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BY RALINDA B. GREGOR, EXECUTIVE EDITOR
Tension between Archbishop of Canterbury Rowan Williams and The Episcopal Church's (TEC) Presiding Bishop, Katharine Jefferts Schori escalated after the announcement of consequences for consecrating a non-celibate lesbian as bishop. The Archbishop of Canterbury announced May 28 that TEC and other provinces that continue to violate the Windsor moratoria must withdraw from the ecumenical councils of the church and can only serve as consultants rather than members of the Inter-Anglican Standing Commission on Unity, Faith and Order.
The archbishop's Pentecost Letter to the Communion, which announced these consequences, was met with immediate pushback from Episcopal Church leadership.
Presiding Bishop Katharine Jefferts Schori responded with her own Pentecost letter issued June 2 in which she railed against "the troubling push toward centralized authority" demonstrated by the archbishop's letter. She wrote that, "We live in great concern that colonial attitudes continue, particularly in attempts to impose a single understanding across widely varying contexts and cultures." She also criticized the imposition of sanctions on provinces which have formally breached the moratoria through decisions taken by their governing bodies, while "such sanctions do not, apparently, apply to those parts of the Communion that continue to hold one view in public and exhibit other behaviors in private."
"I don't think it helps dialogue to remove some people from the conversation," she told reporters after her June 8 address to the Canadian General Synod.
While Lambeth's action to remove TEC representatives from ecumenical councils represents some tangible sanction against the province, it does not carry the same weight as being removed from any of the instruments of communion, not being invited to the Lambeth Conference or being asked to refrain from attending meetings of the Anglican Consultative Council. On the broad spectrum of consequences, its impact could be likened to an ecclesial slap on the wrist.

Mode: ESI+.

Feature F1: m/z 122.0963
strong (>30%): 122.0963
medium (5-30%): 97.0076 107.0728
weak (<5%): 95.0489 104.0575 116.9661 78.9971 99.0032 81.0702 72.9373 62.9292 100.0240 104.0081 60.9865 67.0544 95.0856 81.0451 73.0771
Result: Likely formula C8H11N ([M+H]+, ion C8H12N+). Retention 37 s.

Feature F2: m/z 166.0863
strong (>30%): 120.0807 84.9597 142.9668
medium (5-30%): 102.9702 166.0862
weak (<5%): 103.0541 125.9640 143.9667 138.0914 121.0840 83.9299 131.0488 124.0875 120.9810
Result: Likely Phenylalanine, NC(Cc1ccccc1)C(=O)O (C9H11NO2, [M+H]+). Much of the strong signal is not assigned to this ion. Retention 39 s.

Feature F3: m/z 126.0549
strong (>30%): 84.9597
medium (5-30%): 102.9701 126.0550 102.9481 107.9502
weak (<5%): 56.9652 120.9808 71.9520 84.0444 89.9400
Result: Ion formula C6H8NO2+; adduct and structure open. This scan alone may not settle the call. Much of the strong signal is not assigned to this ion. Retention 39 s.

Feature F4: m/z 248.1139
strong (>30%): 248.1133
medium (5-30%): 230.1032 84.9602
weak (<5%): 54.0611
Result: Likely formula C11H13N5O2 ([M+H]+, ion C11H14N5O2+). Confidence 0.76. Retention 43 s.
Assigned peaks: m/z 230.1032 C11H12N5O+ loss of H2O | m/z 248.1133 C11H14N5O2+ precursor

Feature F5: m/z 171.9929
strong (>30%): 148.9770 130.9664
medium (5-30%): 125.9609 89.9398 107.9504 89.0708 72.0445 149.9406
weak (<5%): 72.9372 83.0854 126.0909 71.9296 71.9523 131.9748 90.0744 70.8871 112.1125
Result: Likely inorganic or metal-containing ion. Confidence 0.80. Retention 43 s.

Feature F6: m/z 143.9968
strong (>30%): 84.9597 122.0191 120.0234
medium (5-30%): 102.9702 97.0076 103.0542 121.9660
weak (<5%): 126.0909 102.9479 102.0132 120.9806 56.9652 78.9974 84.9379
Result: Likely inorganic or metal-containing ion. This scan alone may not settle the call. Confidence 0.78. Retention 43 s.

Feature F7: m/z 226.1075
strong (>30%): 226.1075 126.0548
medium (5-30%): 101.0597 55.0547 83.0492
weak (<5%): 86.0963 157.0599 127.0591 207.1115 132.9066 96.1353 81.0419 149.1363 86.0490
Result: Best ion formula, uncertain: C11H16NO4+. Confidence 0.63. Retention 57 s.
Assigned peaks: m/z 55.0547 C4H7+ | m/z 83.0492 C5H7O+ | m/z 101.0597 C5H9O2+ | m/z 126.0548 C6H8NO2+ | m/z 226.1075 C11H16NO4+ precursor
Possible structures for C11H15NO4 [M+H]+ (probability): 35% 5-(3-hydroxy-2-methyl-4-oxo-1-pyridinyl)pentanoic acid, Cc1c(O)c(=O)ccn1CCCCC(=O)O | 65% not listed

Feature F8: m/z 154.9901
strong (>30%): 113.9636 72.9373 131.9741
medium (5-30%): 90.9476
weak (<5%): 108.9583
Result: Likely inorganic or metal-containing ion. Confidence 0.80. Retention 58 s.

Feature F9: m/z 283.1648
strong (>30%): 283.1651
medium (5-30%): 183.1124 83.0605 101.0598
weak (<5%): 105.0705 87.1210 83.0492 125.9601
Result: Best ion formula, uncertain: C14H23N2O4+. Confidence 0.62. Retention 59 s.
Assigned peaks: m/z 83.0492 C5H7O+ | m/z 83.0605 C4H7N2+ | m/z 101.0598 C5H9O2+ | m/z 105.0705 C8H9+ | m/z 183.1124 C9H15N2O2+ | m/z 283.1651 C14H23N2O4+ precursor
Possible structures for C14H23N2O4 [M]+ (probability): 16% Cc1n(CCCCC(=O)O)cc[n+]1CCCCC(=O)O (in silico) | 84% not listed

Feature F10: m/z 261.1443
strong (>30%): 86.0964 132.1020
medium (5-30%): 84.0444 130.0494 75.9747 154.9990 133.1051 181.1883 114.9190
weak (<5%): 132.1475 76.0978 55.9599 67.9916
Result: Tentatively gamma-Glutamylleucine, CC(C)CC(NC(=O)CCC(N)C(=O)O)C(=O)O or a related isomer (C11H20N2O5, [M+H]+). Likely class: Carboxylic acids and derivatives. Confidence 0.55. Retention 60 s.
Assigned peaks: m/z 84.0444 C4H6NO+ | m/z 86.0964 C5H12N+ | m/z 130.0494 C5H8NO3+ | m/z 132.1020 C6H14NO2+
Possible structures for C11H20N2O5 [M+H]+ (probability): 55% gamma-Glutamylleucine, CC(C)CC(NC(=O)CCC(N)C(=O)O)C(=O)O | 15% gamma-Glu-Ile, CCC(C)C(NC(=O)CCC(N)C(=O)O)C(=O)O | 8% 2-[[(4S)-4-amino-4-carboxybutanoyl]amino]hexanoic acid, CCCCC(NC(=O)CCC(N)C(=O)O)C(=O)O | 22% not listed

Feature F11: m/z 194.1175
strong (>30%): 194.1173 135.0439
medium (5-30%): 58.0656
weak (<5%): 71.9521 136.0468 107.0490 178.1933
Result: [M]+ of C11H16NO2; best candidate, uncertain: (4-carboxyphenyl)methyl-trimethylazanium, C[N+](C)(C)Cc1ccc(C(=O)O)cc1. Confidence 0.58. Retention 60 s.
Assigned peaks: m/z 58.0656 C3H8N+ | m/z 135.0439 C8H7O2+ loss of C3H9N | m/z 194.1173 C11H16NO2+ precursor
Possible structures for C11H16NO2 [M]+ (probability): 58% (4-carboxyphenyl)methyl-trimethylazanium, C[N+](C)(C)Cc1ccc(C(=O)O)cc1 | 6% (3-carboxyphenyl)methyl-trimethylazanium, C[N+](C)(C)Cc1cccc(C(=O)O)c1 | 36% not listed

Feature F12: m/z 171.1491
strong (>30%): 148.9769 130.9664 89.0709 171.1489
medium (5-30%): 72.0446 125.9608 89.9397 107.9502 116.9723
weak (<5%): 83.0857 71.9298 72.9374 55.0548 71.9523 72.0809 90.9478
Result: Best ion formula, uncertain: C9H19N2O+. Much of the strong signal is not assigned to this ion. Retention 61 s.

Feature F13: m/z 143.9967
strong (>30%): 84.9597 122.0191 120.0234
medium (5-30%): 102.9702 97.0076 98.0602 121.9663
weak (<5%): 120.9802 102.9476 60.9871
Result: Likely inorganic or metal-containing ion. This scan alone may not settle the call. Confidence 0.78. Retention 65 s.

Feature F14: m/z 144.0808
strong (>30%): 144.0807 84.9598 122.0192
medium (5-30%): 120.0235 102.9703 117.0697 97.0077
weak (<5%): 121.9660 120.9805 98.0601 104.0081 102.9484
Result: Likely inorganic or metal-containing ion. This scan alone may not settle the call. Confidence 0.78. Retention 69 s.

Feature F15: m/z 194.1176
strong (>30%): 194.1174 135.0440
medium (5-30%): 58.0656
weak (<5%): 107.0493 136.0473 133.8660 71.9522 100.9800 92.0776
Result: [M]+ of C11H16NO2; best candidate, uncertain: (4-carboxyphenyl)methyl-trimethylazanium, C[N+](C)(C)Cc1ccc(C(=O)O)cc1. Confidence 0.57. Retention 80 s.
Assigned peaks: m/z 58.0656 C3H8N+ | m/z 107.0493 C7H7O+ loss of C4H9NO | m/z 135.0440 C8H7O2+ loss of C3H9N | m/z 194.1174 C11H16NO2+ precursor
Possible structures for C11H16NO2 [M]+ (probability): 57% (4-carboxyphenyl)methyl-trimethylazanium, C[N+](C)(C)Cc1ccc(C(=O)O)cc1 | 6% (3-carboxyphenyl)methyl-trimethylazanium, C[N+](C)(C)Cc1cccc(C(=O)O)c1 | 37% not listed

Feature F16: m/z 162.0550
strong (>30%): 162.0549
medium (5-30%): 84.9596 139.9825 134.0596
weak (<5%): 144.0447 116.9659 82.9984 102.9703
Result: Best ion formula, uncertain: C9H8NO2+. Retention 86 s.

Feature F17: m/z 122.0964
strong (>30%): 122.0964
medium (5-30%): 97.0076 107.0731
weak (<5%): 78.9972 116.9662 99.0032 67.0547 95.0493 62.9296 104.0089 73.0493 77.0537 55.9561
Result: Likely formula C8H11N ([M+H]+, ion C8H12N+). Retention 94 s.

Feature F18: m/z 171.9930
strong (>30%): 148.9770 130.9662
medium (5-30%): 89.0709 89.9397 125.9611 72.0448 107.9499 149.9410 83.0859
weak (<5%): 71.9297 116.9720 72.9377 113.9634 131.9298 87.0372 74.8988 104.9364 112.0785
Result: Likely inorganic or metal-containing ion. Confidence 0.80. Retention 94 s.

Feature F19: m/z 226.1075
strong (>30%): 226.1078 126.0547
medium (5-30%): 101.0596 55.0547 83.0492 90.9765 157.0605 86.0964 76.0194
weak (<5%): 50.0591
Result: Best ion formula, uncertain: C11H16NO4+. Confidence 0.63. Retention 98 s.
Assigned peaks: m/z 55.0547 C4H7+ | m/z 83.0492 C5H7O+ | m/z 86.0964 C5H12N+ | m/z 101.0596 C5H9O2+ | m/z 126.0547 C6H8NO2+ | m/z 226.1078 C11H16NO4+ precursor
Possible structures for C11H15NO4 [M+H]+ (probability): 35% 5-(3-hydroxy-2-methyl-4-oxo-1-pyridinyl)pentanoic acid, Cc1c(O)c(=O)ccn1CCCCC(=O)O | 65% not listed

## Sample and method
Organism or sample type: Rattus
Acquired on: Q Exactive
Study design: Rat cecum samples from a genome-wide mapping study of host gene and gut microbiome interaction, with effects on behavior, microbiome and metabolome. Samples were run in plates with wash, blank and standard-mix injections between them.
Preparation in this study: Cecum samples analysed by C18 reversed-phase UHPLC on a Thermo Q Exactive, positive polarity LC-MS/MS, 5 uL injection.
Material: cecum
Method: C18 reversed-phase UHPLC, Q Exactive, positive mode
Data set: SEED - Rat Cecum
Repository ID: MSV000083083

Presiding Bishop Jefferts Schori's response suggested something more was going on behind the scenes, and there is evidence that stiffer consequences were delivered privately. The Church of England Newspaper reported on a letter sent to the presiding bishop: "The chancellor to the Presiding Bishop, David Booth Beers, told bishops attending the May 24 to 28 Living Our Vows bishops' training programme at the Lake Logan Episcopal Center in North Carolina that in this letter Dr. Williams had asked the Presiding Bishop to consider absenting herself from meetings of the Anglican Communion's Standing Committee and the Primates Meeting in light of the Episcopal Church's violation of the moratoria on gay bishops and blessings, those present tell CEN."
However, the presiding bishop told reporters on June 18 that she would be attending the meeting.
It appears that although the Archbishop of Canterbury can decline to invite bishops to the Lambeth Conference if he wishes, he does not have the authority to remove Standing Committee members.
The conflict continued to escalate as Jefferts Schori, who was scheduled to preach and preside at Southwark Cathedral in London on June 13, was asked by Lambeth Palace not to wear her mitre. Additionally, the presiding bishop's office was asked to provide evidence of her ordination to each order of ministry in order to comply with the Church of England's Overseas Clergy Measure of 1967.
Episcopal News Service reported Jefferts Schori as saying that these requirements were "nonsense." She said, "It is bizarre; it is beyond bizarre."
|Jefferts Schori carrying her bishop’s mitre under her left arm. (Photo courtesy London SE1)|
There has been considerable controversy in the Church of England over plans to approve women bishops, and Jefferts Schori's visit came just days prior to the General Synod's debate on the measure.
During the service, Presiding Bishop Jefferts Schori did not wear her mitre as requested-but she carried it as she processed. Her vestment neckline prominently exposed her bishop's shirt and collar.
Although 15 Southwark diocese clergy members wrote The Times (London) to express their concern in advance of Jefferts Schori's visit, the cathedral's dean defended her, saying, "I believe the Chapter and congregation of this church will walk the same path as the Episcopal Church of America ... They have behaved entirely in accord with their canon laws and their freedom as an independent Province of the Church, not imposing or interfering with others with whom they disagree but proceeding steadily and openly themselves."
The conflict played out again in the exchange between TEC Executive Council members and The Rev. Canon Kenneth Kearon, secretary general of the Anglican Communion, during the June 16-18 meeting of the Executive Council. The Executive Council invited Kearon to attend since he was vacationing in the U.S., and he took the opportunity to explain why the Archbishop of Canterbury had removed TEC from the Communion's ecumenical councils. Episcopal News Service reported that he said, "There is a logic which says if you do not share the faith and order of the wider communion then you shouldn't represent that communion to the wider church." Executive Council members questioned why sanctions had not been imposed upon all provinces that violated the moratorium on "border crossing" and dismissed Kearon's explanation that it was not as serious as the consecration of gay and lesbian bishops.
The Living Church reported that TEC House of Deputies President Bonnie Anderson said in her closing remarks to the Council, "I'm still an Anglican, and nobody, whether it is a person who is told that they are an Anglican pope or that they should not be an Anglican pope ... can tell me that I'm not an Anglican." †